While some of his peers were sunning themselves on various beaches, or extending their seasons in the southern hemisphere, Durham's Michael Richardson swapped cricket whites for shirt and tie this winter.
The 26-year-old South African, a Finance, Accounting and Management graduate from Nottingham University, worked for Durham's sponsors Brewin Dolphin throughout the winter - something of a departure from his usual post-season routine.
"In the past I got a bit of stick from my missus because I used to tell her I was going to Cape Town for cricket, but when she would phone I would be on Clifton beach because there is much more spare time," Richardson told BBC North East and Cumbria Sport.
Life after cricket
is not alone in preparing himself for a life after sport. The
Professional Cricketers Association
has a 'Personal Development' scheme engineered to provide players with advice and help on what to do when they retire.
is studying accountancy.
"It's boring stuff but if it puts money on the table when I finish cricket then I'm happy with that," Jennings told BBC Sport.
"It takes one turn of the ankle and that's the career over, that is the reality of professional sport.
"The earlier you can get the degree done and get something behind you the better."
"It's been different this time. Coming into the gym after work is more of a grind, but it's refreshed my mind.
"I'm not ready to do a 'nine-five' yet, and I've found my cricket is a lot more enjoyable as a result."
It was a tough transition for Richardson - swapping the sun, sea and sand for the formality of an office role - particularly with the pressure of maintaining his fitness for cricket.
"At first I was a little bit blurred," Richardson continued. "I was worried about it [work] taking up too much time and getting in the way of my cricket development.
"But I had quite a constructive meeting with [head coach] Geoff Cook and [strength and conditioning coach] Mike King - Geoff from the cricket and life side, and Mike from the physical.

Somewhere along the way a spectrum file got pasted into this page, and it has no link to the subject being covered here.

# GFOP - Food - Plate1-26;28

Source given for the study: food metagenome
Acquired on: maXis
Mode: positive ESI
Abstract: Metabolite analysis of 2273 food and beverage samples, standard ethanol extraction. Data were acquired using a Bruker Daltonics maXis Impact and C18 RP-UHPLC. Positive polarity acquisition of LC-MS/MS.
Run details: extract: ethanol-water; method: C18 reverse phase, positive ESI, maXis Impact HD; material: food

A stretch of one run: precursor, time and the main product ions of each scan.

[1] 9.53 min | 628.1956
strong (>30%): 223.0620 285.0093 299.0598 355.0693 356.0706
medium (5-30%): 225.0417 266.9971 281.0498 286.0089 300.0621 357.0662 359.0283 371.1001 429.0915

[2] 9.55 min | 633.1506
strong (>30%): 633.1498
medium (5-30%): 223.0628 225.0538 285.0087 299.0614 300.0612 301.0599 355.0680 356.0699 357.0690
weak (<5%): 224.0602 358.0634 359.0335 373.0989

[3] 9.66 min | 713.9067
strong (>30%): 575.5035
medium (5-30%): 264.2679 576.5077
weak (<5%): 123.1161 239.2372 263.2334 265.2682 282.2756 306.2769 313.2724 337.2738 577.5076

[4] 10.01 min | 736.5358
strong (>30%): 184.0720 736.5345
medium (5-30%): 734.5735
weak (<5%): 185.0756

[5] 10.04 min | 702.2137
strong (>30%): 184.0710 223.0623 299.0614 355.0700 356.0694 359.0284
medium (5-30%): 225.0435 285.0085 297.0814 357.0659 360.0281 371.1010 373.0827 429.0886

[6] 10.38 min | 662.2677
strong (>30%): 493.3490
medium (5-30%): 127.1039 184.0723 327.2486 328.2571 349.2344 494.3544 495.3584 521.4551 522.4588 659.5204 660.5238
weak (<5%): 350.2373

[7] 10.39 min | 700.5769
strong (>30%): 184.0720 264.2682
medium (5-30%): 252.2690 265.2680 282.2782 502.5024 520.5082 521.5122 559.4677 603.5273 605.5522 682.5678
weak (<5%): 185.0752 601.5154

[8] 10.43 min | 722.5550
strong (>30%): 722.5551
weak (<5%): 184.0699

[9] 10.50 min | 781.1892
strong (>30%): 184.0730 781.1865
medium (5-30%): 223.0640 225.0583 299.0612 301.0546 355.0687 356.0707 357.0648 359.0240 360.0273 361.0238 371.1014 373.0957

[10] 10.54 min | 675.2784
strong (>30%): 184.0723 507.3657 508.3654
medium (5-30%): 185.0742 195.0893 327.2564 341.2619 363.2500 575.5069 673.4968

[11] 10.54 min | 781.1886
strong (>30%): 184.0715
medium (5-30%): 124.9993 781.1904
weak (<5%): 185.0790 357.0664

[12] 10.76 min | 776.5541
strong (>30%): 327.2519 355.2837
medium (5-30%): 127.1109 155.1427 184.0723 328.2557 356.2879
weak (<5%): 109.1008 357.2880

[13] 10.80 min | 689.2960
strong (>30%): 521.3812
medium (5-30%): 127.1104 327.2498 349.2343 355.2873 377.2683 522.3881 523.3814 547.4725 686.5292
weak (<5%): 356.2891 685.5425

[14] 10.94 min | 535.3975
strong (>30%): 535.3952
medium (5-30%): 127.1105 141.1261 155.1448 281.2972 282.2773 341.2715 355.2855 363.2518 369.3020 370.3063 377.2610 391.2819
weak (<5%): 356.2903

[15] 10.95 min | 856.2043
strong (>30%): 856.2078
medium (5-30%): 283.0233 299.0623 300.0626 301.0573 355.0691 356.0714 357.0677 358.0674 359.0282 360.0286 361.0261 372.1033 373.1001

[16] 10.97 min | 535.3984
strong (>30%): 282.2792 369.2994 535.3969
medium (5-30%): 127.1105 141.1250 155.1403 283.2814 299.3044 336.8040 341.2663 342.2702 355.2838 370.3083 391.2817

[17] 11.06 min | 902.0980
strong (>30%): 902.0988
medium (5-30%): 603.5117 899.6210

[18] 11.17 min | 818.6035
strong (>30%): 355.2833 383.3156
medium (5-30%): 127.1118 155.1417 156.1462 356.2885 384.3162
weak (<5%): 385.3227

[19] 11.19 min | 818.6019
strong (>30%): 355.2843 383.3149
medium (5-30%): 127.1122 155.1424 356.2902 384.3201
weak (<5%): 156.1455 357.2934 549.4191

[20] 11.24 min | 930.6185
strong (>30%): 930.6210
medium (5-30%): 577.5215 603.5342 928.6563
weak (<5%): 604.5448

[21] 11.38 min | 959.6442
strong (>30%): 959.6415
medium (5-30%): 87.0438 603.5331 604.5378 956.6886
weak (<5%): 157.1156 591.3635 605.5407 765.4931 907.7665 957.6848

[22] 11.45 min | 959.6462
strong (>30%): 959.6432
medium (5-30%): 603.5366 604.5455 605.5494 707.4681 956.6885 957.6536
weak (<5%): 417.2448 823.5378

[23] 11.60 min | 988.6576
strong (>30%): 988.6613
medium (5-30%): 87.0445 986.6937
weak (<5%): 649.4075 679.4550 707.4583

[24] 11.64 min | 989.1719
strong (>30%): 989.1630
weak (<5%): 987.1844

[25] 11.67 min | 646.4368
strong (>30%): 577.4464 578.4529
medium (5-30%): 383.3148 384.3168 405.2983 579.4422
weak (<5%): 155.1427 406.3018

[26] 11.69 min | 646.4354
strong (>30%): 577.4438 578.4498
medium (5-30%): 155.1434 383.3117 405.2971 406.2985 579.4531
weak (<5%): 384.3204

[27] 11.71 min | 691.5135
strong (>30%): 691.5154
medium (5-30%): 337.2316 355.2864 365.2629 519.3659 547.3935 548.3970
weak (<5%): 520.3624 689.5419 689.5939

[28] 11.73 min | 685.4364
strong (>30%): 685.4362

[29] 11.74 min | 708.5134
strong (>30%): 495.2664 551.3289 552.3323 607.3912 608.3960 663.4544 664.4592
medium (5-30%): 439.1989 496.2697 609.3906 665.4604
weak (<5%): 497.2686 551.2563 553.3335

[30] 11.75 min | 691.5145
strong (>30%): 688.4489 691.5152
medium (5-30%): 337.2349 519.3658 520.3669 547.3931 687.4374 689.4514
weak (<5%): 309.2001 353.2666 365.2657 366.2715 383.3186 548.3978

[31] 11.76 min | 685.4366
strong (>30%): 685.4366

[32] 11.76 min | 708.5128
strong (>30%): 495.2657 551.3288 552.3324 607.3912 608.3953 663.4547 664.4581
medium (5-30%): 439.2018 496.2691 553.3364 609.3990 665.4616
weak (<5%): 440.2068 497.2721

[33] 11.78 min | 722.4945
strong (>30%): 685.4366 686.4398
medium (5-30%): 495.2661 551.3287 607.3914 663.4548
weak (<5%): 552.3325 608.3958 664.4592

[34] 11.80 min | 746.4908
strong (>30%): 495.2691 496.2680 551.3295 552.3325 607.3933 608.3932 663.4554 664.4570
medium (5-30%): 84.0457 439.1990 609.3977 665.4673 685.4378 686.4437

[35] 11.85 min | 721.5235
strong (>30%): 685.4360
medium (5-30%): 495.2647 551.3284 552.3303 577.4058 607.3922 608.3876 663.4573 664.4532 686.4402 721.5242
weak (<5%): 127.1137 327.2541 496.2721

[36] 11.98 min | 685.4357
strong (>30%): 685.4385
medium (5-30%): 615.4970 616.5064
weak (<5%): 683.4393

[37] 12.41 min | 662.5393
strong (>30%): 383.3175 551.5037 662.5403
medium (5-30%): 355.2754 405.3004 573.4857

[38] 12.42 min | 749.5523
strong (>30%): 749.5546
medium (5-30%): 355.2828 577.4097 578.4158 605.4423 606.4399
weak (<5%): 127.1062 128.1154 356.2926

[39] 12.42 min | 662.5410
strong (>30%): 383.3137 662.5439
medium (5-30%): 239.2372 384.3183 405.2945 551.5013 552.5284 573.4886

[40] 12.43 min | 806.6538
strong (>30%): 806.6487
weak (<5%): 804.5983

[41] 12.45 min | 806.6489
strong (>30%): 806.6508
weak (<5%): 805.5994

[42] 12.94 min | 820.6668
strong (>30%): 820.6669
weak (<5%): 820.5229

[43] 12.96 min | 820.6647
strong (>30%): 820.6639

"Mike said I wasn't making quite enough improvement as the guys who trained and pushed themselves. I was coming in after work, doing my hours in the gym and leaving without feeling like doing it or putting in the extra yards.
"Geoff and Mike were happy with my cricket, I was making strides but I needed to make decisions now that will benefit cricket in the long-run.
"They said I couldn't use work as an excuse, I had to put my eggs in the basket. I decided to take work on, it started going better and my cricket started going better."
With his youthful looks and easy-going manner
the former MCC young cricketer was a popular figure with the company during his five-month stint.
However, clients and seminars have again given way to the crack of leather on willow as he rejoined his county colleagues for the start of the current campaign.
“Geoff and Mike were happy with my cricket, I was making strides but I needed to make decisions now that will benefit cricket in the long-run”
He ended some speculation over his future at Durham at the end of 2012, signing an extension to his contract at Chester-le-Street last November.
That deal came on the back of important knocks toward the end of the campaign, notably against Sussex, that helped the club avoid relegation from Division One.
Those appearances saw the wicketkeeper-batsman drop his gloves to concentrate on batting duties, with the good form of regular keeper Phil Mustard leaving him a largely frustrated figure.
Richardson now remains guarded on what hopes he has for the forthcoming campaign, which gets underway against Somerset on Wednesday.
"I've got to take it game by game, phase by phase," he said.
"I've got my own goals which I keep to my chest - why should I put myself out there for me to fall?
"I'm waiting to see what Durham's views of me are first, but I kind of know what I want to achieve.
"A couple of guys will be retiring over the next couple of years, we're a team in transition, so we'll see how things come out."